In addition, Plaintiffs Adams, Granroth, Harmon, and Scarpa all signed the ACE Employment Application. (Carson Decl. ¶ 25.) The application included the following paragraph just above the space for the employee signature:
I AGREE THAT IN RETURN FOR BEING CONSIDERED FOR EMPLOYMENT AND/OR RECEIVING AN OFFER OF EMPLOYMENT, I WILL RESOLVE ANY DISPUTE ABOUT MY CANDIDACY FOR EMPLOYMENT, EMPLOYMENT OR CESSATION OF EMPLOYMENT EXCLUSIVELY THROUGH THE INTERNAL AND EXTERNAL EMPLOYMENT DISPUTE RESOLUTION PROCESSES OF MY EMPLOYER, WHICH INCLUDES FINAL AND BINDING ARBITRATION WITH A NEUTRAL ARBITRATOR. I UNDERSTAND THAT MY EMPLOYER ALSO AGREES TO FOLLOW THE DISPUTE RESOLUTION PROCESSES AND THAT COPIES OF THE POLICIES AND PROCEDURES DESCRIBING THE DISPUTE RESOLUTION PROCESSES ARE AVAILABLE TO ME.
(Carson Decl., Ex. 5, 13, 14, 19) (capitalization and emphasis in original).

  In August of 2002, ACE American decided to relocate the National Claims Facility from Cherry Hill, New Jersey to Wilmington, Delaware. (Shilow Decl. ¶ 9.) According to the Plaintiffs, each was forced to resign between November 22, 2002 and May 23, 2003 based on the "hardship of their commutes, the lack of functioning facilities and the lack of support personnel in those ACE offices in Wilmington, Delaware." (Compl. at ¶¶ 26, 34.) Upon termination of their employment, Plaintiffs had worked for ACE American and its predecessors for varying periods of time, ranging from two years to over thirty years. (Compl. at ¶ 26.) Plaintiffs allege that Defendants' decision to relocate the National Claims Facility to Wilmington, Delaware was a calculated move aimed at forcing workers over the age of forty to retire. (Compl. at ¶ 31.) C. Complaint

  On October 29, 2004, Plaintiffs filed their original Complaint in the Superior Court of New Jersey, Law Division, Burlington County, followed by an Amended Complaint on November 5, 2004. On November 15, 2004, Plaintiffs filed this Second Amended Complaint again in the Superior Court of New Jersey, Law Division, containing nine counts stemming from events surrounding Defendant ACE American's alleged constructive termination of Plaintiffs. (Compl. at ¶ 33.) On December 16, 2004, Defendants filed a timely Notice of Removal in this Court based on diversity of citizenship under 28 U.S.C. § 1332(a)(1). While the Second Amended Complaint does not list specific damages sought, Plaintiffs did not dispute Defendants' contention that the amount in controversy exceeded $75,000. Twenty of the twenty-one Plaintiffs are New Jersey residents. The final Plaintiff is a resident of California. Defendant ACE American is a Pennsylvania corporation, while ACE Limited is a Cayman Islands corporation. Neither Defendant is a corporate citizen of New Jersey.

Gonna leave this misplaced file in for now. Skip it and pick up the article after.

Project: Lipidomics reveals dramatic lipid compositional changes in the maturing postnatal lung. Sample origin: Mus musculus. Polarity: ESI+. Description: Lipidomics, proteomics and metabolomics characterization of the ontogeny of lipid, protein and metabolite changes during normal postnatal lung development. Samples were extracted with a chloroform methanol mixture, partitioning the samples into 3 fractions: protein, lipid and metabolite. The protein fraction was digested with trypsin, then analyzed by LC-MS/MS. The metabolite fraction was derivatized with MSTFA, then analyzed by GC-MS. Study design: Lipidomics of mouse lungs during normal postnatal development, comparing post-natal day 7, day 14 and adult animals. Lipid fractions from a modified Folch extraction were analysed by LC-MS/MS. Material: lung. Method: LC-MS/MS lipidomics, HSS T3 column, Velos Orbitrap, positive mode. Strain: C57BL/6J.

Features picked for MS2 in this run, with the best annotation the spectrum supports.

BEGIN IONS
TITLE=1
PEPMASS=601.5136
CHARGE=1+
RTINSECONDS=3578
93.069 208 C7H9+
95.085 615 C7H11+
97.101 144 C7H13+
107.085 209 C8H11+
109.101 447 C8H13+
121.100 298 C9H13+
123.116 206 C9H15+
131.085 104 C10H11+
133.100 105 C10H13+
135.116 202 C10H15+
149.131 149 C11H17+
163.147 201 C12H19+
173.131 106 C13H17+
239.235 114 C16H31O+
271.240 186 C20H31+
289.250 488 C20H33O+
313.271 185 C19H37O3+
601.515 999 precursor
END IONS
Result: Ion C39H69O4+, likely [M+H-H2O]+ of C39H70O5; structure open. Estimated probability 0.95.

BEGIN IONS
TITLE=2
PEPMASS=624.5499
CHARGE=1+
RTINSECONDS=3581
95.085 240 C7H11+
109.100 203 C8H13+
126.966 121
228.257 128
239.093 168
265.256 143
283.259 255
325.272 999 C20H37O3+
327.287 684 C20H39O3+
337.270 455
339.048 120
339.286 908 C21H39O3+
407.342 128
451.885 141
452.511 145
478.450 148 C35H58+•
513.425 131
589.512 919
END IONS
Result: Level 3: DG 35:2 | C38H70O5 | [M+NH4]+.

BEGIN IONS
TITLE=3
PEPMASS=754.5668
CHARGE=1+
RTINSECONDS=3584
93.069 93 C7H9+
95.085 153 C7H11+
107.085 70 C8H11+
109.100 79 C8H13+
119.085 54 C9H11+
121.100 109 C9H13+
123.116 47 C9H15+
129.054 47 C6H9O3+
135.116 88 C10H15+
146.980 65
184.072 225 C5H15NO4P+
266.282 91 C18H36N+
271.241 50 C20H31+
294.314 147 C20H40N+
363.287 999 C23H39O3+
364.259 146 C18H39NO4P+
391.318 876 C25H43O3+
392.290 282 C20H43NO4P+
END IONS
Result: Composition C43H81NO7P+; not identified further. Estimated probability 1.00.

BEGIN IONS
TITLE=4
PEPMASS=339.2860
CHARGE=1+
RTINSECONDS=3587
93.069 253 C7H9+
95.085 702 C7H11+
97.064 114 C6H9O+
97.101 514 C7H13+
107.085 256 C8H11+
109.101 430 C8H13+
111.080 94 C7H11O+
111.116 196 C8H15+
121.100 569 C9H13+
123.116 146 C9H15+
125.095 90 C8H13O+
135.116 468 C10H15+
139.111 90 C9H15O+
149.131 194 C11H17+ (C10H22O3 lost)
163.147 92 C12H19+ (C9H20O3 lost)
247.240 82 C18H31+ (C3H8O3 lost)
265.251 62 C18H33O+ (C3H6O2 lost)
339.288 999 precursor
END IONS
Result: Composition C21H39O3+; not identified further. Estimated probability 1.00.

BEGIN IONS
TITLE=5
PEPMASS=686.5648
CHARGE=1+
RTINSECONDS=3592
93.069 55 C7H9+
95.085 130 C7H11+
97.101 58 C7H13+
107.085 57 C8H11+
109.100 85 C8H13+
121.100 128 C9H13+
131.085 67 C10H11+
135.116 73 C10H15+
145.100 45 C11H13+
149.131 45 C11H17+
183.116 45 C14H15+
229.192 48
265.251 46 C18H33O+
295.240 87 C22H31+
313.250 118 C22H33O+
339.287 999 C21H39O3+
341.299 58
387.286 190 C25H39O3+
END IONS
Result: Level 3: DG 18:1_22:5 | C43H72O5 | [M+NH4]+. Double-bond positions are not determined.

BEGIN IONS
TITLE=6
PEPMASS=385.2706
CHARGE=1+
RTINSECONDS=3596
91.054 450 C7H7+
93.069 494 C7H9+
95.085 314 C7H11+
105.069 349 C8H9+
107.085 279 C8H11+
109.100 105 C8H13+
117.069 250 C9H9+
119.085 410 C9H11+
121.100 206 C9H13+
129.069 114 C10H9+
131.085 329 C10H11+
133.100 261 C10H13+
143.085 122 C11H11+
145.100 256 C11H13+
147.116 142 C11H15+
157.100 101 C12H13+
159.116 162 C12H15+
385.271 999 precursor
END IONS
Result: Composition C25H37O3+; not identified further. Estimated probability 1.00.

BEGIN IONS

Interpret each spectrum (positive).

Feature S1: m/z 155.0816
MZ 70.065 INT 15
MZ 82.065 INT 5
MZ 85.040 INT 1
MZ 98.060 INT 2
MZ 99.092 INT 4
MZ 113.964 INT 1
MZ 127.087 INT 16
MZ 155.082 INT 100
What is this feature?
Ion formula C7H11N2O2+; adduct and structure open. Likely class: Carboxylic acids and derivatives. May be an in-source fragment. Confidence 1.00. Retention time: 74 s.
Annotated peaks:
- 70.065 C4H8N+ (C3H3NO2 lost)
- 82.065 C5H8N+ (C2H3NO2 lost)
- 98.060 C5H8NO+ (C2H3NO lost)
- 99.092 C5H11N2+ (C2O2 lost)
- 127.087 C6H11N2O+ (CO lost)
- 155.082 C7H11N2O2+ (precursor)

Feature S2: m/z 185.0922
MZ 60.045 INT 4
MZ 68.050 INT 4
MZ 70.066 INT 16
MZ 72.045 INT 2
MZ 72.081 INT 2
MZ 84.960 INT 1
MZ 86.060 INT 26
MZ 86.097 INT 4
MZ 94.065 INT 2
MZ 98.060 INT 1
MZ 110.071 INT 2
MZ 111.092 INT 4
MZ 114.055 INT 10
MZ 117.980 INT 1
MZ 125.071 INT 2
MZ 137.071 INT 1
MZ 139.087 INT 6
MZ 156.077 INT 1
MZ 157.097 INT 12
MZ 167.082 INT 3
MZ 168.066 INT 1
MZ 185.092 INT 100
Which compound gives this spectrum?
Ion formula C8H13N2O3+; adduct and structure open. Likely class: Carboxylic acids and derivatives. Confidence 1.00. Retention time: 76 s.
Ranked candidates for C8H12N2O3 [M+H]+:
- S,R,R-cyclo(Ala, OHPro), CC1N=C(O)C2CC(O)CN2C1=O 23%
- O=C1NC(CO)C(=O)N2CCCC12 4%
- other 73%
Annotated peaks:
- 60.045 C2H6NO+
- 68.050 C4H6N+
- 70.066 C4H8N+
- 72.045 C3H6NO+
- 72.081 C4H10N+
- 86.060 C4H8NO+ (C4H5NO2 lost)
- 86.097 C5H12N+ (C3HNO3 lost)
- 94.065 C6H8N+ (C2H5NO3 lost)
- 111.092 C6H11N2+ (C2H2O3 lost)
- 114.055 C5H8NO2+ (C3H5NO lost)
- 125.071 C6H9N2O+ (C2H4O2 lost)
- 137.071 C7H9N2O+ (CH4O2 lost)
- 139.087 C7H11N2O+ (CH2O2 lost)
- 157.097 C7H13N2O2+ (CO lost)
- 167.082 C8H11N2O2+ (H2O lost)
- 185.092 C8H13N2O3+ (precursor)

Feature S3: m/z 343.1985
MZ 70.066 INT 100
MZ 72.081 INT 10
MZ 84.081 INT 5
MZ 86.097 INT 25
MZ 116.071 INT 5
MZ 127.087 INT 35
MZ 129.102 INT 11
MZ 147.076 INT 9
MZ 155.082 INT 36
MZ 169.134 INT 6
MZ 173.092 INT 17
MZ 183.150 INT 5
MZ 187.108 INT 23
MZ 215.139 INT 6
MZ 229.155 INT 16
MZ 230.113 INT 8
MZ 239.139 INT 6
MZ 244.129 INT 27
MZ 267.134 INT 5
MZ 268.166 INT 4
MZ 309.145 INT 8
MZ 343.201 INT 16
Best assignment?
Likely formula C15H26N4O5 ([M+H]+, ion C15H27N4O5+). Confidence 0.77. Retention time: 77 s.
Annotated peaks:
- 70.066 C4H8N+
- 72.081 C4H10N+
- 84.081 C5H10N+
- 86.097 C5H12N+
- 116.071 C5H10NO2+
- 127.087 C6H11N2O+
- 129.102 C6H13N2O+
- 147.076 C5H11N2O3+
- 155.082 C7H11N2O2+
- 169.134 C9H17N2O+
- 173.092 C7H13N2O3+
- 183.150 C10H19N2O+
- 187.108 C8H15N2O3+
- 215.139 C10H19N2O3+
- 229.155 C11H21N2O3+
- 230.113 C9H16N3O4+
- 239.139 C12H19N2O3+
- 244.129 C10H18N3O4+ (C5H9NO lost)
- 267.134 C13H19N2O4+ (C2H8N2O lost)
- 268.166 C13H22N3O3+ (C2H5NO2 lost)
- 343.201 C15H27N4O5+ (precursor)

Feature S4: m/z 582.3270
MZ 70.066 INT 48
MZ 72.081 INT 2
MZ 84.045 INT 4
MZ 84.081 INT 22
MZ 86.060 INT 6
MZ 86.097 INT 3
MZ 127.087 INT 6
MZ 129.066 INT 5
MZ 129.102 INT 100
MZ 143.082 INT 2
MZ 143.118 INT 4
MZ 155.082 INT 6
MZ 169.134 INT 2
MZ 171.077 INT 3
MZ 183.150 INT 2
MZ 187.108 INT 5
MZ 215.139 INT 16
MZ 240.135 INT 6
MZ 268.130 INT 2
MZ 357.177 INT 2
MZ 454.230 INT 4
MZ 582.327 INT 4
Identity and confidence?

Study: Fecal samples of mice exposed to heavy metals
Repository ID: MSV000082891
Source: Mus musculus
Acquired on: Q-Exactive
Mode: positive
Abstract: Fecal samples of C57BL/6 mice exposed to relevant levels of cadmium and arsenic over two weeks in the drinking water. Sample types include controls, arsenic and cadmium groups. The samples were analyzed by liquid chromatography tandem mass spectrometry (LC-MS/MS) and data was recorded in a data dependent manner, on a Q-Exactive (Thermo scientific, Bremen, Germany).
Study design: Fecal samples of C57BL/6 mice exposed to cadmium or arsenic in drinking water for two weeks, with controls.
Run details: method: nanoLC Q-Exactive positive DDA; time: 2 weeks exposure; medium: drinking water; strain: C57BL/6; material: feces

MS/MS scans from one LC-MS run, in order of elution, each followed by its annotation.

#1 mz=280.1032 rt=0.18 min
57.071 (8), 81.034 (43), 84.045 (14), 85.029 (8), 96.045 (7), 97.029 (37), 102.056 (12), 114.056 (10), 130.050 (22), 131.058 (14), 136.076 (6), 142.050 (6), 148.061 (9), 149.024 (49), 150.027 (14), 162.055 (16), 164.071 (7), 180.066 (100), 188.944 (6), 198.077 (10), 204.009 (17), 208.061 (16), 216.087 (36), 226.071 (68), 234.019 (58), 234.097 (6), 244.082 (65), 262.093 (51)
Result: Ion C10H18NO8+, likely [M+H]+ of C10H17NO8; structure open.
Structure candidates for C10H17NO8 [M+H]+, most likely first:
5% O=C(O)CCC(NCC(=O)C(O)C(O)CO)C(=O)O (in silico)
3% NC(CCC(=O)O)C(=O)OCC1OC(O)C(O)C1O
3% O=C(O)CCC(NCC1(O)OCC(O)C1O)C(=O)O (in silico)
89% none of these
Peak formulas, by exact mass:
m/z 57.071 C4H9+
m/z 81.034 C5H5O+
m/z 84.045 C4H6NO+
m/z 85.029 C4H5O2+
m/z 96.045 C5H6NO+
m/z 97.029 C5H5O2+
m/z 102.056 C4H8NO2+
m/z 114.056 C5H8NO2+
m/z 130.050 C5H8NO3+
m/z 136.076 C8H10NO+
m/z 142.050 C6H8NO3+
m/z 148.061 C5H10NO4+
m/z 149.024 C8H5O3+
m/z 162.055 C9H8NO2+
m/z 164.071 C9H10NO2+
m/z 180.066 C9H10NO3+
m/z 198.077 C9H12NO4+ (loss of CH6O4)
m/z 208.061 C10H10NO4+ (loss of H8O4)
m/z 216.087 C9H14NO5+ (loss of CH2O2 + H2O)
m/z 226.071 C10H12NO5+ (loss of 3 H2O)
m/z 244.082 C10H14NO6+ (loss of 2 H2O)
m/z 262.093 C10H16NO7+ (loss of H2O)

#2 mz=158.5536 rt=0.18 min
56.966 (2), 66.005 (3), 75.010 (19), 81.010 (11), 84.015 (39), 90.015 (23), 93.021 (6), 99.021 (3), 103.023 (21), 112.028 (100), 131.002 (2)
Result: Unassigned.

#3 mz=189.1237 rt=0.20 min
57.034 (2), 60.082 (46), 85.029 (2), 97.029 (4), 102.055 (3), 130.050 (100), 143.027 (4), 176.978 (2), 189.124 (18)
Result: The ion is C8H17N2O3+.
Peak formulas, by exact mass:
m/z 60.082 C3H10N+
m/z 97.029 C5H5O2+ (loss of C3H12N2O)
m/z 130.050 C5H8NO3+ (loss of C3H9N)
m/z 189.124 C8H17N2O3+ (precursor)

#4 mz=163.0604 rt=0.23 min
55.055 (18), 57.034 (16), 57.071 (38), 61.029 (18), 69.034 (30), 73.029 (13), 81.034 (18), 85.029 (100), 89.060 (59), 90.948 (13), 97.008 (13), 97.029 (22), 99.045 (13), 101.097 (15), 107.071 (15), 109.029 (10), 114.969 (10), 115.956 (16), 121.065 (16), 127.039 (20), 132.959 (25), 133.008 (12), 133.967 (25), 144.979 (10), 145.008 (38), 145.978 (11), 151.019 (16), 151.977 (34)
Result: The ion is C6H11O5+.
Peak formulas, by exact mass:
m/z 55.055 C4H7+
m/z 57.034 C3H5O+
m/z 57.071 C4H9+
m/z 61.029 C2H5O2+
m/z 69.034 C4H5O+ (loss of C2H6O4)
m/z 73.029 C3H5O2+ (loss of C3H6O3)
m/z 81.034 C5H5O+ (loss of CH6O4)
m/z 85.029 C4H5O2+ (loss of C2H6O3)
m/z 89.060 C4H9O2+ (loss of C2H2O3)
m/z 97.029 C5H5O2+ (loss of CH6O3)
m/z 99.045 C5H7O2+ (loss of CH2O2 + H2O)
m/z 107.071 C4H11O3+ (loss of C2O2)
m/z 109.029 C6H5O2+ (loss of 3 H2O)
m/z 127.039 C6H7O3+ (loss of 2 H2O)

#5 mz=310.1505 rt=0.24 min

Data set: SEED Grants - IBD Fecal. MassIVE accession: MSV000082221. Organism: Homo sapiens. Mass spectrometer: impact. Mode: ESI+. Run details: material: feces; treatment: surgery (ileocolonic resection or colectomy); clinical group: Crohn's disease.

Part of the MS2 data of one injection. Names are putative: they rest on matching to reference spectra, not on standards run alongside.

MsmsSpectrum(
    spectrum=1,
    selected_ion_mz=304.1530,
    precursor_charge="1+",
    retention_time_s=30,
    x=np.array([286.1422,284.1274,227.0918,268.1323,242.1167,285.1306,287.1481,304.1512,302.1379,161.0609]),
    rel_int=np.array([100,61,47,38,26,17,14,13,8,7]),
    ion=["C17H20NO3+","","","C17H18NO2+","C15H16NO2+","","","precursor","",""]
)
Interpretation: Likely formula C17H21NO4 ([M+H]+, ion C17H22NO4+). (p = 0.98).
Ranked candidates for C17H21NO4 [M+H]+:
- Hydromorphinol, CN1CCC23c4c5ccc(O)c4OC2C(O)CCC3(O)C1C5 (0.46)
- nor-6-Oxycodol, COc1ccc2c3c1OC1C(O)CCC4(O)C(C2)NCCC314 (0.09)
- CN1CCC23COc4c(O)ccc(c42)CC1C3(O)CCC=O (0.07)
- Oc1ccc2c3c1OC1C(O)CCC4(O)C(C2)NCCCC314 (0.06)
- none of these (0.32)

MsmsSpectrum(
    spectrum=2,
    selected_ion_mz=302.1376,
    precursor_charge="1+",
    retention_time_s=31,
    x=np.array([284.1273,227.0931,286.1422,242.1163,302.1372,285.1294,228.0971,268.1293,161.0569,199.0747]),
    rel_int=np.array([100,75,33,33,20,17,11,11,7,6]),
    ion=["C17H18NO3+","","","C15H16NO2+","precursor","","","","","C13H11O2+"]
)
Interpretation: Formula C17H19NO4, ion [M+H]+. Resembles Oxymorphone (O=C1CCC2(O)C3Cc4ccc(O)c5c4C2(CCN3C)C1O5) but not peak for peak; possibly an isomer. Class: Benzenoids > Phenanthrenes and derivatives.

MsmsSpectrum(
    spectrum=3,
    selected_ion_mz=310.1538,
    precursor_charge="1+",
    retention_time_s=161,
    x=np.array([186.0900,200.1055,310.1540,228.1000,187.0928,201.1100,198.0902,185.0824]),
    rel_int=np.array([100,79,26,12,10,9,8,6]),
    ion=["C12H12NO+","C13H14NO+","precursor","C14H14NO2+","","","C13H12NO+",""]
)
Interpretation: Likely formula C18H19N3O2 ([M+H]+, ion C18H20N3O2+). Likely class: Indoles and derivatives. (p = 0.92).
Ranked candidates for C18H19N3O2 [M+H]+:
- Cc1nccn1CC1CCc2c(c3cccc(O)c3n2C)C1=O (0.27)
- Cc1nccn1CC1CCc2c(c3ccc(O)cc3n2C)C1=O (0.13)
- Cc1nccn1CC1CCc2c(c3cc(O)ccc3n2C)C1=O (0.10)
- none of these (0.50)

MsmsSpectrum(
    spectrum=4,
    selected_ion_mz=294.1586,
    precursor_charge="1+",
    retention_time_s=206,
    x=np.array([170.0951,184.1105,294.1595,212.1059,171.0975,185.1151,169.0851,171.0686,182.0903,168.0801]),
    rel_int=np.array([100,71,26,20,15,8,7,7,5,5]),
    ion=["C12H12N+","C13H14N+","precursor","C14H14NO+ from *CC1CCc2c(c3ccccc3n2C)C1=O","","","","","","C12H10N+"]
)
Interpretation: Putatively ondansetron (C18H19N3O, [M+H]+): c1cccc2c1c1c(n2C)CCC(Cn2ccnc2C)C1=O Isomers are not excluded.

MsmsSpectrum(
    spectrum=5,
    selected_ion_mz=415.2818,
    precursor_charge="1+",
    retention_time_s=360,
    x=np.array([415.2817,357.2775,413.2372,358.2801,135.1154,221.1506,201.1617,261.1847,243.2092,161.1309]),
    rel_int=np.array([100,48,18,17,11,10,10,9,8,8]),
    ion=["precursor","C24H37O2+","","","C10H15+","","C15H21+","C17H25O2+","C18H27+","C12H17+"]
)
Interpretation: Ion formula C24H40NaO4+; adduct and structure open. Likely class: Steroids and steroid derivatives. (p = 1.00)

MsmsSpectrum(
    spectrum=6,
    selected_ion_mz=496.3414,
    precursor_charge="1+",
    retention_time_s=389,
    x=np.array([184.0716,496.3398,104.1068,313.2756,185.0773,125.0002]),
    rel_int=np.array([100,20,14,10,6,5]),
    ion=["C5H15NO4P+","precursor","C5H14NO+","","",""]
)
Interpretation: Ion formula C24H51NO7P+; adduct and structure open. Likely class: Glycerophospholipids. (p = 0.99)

Counts One through Six and Count Nine of the Amended Complaint sound in state common law. Count One alleges that Defendants breached their commitment to provide job security and severance packages as contained in ACE American's personnel policy manual. (Compl. at ¶¶ 47-49.) In Count Two, labeled "Promissory Estoppel," Plaintiffs allege that they were damaged by their reasonable reliance upon Defendants' promise of severance. (Compl. at ¶¶ 52-55.) Count Three alleges that Defendants violated the covenant of good faith and fair dealing implied in Defendants' employment relationship with Plaintiffs. (Compl. at ¶¶ 57-59.) Count Four alleges that Defendants were unjustly enriched through withholding the Plaintiffs' rightful severance packages. (Compl. at ¶¶ 61-62.) Plaintiffs claim in Count Five that Defendants made misrepresentations about Plaintiffs' guaranteed compensation and severance packages in order to secure Plaintiffs' assistance in the transition from CIGNA to ACE American. (Compl. at ¶¶ 64-67.) Count Six, labeled "Tortious Interference with Prospective Contractual Relations," alleges that Defendants conspired with unknown others to cause Plaintiffs' constructive discharge through relocation of their office from Cherry Hill, New Jersey to Wilmington, Delaware. (Compl. at ¶¶ 69-71.) Count Nine states that Defendants conspired with unknown others to commit unlawful acts against Plaintiffs. (Compl. at ¶¶ 89-91.)

  Counts Seven and Eight claim Defendants violated state and federal statutes, respectively. In Count Seven, Plaintiffs claim that Defendants discriminated against Plaintiffs because of their age, in violation of the New Jersey Law Against Discrimination ("NJLAD"), N.J.S.A. 10:5-1 et seq. (Compl. at ¶¶ 73-84.) Count Eight alleges that Defendants violated their fiduciary duty to Plaintiffs under the Employment Retirement Income Security Act of 1974 ("ERISA"), 29 U.S.C. § 10001 et seq., which covers their promised severance packages. (Compl. at ¶¶ 86-87.)

  D. Motions to Dismiss

  1. Defendant ACE Limited's Motion to Dismiss for Lack of Personal Jurisdiction

  On January 10, 2005, Defendant ACE Limited filed its motion to dismiss for lack of personal jurisdiction pursuant to Fed.R.Civ. Pro. 12(h), claiming it is not a New Jersey corporation, does not have any offices in New Jersey, does not conduct business in New Jersey, and has not designated any agent or public official to accept service of process in New Jersey. (Def. ACE Limited Br. at 2-3.) While ACE Limited indirectly owns stock in ACE American, a company that conducts business in New Jersey, it claims that the actions of this ...